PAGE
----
Online information about liquid biopsies has ‘extensive shortcomings’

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Key takeaways:

  • Most videos about liquid biopsy lack “high-quality health information,” according to independent reviewers.
  • Most web pages about liquid biopsy are written at a college-educated level.

Online resources about liquid biopsies have several deficits that could prevent patients from learning about the tests and better understanding them, according to study findings published in JAMA Network Open.

Researchers found that videos often lack diversity, can be complex and have low-quality information whereas web pages have readability scores equivalent to college-level education.

Among 100 online liquid biopsy videos evaluated by researchers infographic

Data derived from Litt HK, et al. JAMA Network Open. 2024;doi:10.1001/jamanetworkopen.2024.10171.

Liquid biopsy videos and web pages had extensive shortcomings as sources of patient health information,” researchers wrote.

“Most patients need help understanding online content about liquid biopsies and may be more confused after searching online,” they added. “Health literacy plays an important role in patient experiences and outcomes. Patients with cancer often report knowledge gaps about their care and may be unable to clarify their concerns with clinicians, necessitating accessible resources to make informed decisions.”

Background and methodology

Liquid biopsies have become an invaluable resource for oncologists in detecting and identifying cancers as well as guiding treatments, according to background information provided by researchers.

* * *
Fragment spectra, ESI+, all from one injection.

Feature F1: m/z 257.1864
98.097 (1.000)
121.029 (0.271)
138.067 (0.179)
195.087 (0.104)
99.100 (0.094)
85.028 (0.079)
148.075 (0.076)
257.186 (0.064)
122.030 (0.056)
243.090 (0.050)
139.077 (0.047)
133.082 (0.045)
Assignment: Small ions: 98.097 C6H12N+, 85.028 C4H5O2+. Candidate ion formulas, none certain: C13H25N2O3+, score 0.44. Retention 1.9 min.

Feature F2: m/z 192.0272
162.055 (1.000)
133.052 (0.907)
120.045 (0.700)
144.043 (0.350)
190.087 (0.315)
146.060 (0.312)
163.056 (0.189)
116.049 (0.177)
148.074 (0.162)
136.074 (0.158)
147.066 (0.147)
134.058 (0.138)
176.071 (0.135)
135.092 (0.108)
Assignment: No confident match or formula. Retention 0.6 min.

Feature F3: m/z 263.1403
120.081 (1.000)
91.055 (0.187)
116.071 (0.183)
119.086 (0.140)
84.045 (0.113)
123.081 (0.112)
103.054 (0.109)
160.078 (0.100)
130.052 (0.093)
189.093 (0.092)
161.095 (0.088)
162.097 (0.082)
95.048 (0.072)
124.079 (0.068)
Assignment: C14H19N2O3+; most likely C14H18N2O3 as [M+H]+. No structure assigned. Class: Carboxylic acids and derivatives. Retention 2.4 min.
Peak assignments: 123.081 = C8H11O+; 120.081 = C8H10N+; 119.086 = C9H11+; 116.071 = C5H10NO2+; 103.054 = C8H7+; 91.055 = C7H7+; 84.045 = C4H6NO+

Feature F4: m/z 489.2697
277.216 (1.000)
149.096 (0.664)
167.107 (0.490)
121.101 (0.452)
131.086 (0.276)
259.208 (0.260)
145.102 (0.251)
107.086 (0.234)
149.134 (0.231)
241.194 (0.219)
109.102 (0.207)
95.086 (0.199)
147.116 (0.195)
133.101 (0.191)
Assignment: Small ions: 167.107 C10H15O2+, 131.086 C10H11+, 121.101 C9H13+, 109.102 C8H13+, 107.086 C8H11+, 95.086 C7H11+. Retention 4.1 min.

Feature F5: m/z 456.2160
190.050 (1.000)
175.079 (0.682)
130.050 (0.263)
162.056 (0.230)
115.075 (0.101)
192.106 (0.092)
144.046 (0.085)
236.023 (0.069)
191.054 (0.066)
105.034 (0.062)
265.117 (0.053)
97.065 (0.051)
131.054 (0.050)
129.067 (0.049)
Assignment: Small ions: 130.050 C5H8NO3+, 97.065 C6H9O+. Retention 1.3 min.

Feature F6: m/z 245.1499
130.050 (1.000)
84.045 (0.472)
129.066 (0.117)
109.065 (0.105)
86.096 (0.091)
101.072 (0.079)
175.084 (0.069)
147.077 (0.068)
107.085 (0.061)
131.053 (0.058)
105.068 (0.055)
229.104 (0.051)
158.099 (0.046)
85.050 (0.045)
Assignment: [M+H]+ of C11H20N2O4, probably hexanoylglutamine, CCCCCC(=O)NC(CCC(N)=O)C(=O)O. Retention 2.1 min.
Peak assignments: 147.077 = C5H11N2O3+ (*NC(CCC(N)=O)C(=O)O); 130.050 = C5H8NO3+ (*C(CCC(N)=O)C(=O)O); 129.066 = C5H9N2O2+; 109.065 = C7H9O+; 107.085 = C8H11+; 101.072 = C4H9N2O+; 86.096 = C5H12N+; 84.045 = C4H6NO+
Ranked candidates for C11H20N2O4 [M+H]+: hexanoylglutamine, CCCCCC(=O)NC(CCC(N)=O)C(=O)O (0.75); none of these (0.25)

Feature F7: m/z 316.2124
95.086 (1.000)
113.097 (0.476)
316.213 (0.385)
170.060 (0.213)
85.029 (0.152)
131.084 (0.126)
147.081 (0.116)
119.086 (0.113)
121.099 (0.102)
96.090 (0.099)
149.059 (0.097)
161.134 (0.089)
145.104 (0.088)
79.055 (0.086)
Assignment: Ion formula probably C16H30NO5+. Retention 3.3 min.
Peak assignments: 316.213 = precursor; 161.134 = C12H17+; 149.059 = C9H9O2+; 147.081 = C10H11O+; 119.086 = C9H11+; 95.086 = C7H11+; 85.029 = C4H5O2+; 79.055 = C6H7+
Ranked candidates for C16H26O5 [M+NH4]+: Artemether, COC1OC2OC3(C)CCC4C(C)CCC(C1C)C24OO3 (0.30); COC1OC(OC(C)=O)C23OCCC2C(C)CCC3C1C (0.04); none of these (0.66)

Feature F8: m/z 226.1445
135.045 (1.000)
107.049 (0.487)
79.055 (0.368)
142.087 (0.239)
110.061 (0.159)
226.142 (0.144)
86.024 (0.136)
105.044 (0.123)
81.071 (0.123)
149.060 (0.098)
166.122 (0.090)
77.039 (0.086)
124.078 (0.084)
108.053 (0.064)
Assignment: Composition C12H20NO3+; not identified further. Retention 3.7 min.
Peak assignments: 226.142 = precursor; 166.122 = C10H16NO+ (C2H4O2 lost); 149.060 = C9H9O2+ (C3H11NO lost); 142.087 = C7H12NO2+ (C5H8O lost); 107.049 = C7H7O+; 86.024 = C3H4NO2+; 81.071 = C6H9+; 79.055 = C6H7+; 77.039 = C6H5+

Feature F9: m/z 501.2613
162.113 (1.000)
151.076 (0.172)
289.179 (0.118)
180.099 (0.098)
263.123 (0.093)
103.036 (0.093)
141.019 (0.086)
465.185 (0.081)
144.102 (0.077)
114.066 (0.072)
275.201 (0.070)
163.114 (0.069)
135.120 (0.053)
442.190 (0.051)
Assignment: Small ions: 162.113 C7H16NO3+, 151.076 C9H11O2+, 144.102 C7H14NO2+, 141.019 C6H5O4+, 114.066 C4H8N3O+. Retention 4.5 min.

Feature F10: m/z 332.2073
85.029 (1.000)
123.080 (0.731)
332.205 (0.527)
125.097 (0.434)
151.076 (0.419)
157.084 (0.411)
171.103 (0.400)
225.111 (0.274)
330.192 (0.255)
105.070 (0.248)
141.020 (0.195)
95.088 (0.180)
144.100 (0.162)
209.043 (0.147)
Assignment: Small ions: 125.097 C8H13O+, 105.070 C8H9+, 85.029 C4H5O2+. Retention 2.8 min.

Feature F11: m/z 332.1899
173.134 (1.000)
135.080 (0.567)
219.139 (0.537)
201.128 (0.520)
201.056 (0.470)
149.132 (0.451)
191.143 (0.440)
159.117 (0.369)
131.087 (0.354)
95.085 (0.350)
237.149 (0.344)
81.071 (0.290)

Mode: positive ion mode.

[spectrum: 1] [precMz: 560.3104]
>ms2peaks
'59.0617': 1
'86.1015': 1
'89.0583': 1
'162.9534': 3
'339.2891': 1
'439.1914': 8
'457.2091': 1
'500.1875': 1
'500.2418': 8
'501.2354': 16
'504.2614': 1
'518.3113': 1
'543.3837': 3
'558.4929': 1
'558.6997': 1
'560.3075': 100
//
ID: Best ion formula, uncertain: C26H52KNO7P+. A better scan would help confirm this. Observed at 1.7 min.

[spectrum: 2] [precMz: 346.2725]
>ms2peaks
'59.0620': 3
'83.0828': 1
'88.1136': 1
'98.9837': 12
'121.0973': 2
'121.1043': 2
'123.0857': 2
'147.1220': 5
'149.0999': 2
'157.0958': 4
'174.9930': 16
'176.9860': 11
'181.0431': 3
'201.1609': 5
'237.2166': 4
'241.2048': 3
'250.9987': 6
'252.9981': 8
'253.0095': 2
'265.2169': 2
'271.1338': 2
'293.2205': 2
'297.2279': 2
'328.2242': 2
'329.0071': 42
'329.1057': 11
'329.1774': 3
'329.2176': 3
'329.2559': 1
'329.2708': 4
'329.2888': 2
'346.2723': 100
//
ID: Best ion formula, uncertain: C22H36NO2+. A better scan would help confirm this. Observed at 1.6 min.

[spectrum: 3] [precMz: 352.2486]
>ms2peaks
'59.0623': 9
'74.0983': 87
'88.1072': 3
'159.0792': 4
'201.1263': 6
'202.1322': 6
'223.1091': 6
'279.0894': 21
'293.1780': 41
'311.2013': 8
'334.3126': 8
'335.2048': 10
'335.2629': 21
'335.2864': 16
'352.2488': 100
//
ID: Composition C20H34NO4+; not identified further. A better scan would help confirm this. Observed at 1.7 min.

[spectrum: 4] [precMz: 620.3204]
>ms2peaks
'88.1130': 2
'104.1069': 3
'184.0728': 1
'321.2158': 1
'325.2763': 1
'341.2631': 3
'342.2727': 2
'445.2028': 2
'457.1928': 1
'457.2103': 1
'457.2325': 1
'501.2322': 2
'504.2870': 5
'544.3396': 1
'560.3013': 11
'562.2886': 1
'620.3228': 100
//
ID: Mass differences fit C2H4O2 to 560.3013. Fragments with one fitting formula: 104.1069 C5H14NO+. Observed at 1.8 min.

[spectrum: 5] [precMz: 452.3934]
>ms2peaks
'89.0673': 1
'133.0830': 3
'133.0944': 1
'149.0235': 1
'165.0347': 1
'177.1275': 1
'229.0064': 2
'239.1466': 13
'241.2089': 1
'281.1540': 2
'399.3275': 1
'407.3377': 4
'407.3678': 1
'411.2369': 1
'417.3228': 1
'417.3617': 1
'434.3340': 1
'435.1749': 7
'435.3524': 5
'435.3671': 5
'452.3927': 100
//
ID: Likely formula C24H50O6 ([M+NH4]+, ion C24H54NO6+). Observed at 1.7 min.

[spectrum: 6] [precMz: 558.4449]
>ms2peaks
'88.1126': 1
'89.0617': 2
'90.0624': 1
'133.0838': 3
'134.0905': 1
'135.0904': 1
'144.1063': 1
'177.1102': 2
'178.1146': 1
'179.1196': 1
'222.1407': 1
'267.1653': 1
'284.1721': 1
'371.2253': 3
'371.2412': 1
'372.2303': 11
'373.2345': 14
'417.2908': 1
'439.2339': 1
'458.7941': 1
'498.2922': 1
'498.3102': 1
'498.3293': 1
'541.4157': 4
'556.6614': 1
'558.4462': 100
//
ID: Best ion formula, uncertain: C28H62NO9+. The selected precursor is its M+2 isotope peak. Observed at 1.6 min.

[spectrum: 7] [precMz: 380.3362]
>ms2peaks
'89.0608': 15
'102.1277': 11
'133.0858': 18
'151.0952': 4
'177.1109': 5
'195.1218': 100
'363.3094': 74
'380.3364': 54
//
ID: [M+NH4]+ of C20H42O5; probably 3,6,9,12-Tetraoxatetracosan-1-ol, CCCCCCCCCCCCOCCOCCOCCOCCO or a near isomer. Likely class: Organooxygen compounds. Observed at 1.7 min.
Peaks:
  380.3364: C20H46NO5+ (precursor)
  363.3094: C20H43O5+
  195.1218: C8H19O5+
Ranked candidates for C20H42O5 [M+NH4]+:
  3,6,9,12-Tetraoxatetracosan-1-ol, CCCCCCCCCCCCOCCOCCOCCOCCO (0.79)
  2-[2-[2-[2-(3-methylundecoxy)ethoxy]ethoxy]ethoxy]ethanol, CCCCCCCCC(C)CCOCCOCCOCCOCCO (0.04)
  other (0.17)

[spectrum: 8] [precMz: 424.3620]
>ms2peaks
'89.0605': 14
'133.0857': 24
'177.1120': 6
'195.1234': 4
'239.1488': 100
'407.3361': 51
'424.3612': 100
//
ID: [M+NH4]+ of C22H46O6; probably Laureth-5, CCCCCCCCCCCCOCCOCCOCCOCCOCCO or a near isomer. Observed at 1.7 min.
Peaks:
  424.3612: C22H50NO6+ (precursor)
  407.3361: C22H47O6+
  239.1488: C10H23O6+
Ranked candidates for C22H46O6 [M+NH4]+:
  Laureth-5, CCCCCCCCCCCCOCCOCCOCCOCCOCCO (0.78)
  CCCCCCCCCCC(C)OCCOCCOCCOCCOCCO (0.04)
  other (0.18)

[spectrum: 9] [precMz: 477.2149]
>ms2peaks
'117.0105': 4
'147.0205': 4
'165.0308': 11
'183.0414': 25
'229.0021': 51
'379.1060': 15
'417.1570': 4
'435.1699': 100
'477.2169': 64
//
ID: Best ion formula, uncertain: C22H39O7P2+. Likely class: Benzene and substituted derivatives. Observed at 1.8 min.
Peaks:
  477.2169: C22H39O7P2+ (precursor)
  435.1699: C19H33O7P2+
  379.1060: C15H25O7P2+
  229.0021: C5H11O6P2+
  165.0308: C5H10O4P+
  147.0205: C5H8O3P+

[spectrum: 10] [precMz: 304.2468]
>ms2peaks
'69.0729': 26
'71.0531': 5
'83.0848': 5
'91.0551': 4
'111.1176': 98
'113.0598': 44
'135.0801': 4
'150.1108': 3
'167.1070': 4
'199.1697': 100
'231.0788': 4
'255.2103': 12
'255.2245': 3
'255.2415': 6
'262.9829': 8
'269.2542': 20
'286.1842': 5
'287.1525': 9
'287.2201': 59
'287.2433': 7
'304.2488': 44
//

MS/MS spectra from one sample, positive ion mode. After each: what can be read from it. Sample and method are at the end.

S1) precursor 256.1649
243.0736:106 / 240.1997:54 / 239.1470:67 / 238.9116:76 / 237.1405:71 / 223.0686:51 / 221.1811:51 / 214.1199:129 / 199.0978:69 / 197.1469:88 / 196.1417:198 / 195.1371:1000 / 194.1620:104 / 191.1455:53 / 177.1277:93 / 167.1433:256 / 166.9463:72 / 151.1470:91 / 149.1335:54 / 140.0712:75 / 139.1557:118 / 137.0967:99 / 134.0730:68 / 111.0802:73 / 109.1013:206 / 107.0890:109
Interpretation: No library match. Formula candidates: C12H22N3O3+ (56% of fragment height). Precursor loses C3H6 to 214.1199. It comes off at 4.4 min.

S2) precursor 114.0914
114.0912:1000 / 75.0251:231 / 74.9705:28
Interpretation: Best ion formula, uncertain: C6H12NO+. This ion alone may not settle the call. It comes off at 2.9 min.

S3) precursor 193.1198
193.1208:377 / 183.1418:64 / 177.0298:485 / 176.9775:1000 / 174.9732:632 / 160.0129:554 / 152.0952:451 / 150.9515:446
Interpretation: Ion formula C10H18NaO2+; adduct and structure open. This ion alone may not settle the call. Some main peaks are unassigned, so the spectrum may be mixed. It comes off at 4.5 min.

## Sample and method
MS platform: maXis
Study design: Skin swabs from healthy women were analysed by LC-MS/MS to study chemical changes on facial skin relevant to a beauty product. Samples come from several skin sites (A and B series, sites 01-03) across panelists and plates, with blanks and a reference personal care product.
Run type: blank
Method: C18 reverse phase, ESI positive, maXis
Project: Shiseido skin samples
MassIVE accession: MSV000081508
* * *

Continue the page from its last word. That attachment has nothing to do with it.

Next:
“As more patients undergo liquid biopsies, it is essential that they can understand the benefits and limitations,” they wrote.

Because patients routinely get medical information online, Henry K. Litt, MD, an internal medicine resident at University of California, San Francisco, and colleagues wanted to investigate the quality, accessibility and clarity of liquid biopsy information.

Study investigators used Google and YouTube to conduct a cross-sectional analysis of 100 videos and 100 web pages. They excluded videos exceeding 5 minutes, scientific articles and non-English content.

Results and next steps

Men (65.6%) and white individuals (78.4%) made up most of the speakers on videos.

Researchers determined only 9% of evaluated videos to be understandable and just 8% had “high quality health information,” they wrote.

Web pages had issues as well.

Medical guidelines recommend web pages have reading levels at sixth grade or lower, researchers said, yet none of the 100 web pages analyzed met this threshold.

Instead, three different indices equated the readability scores to that of college-level education.

Only 20% of web pages had visual aids and just 5% featured multiple languages.

Many also had biases as 61% had commercial associations.

Additionally, only 42% of the web pages had author names, 29% had citations, 36% mentioned indications and 35% referred to limitations of liquid biopsies.

“With increasing propagation of medical misinformation online, efforts must be made to ensure that unbiased, high-quality information about novel diagnostic technologies and treatments is understandable and easily accessible to patients and caregivers,” researchers wrote.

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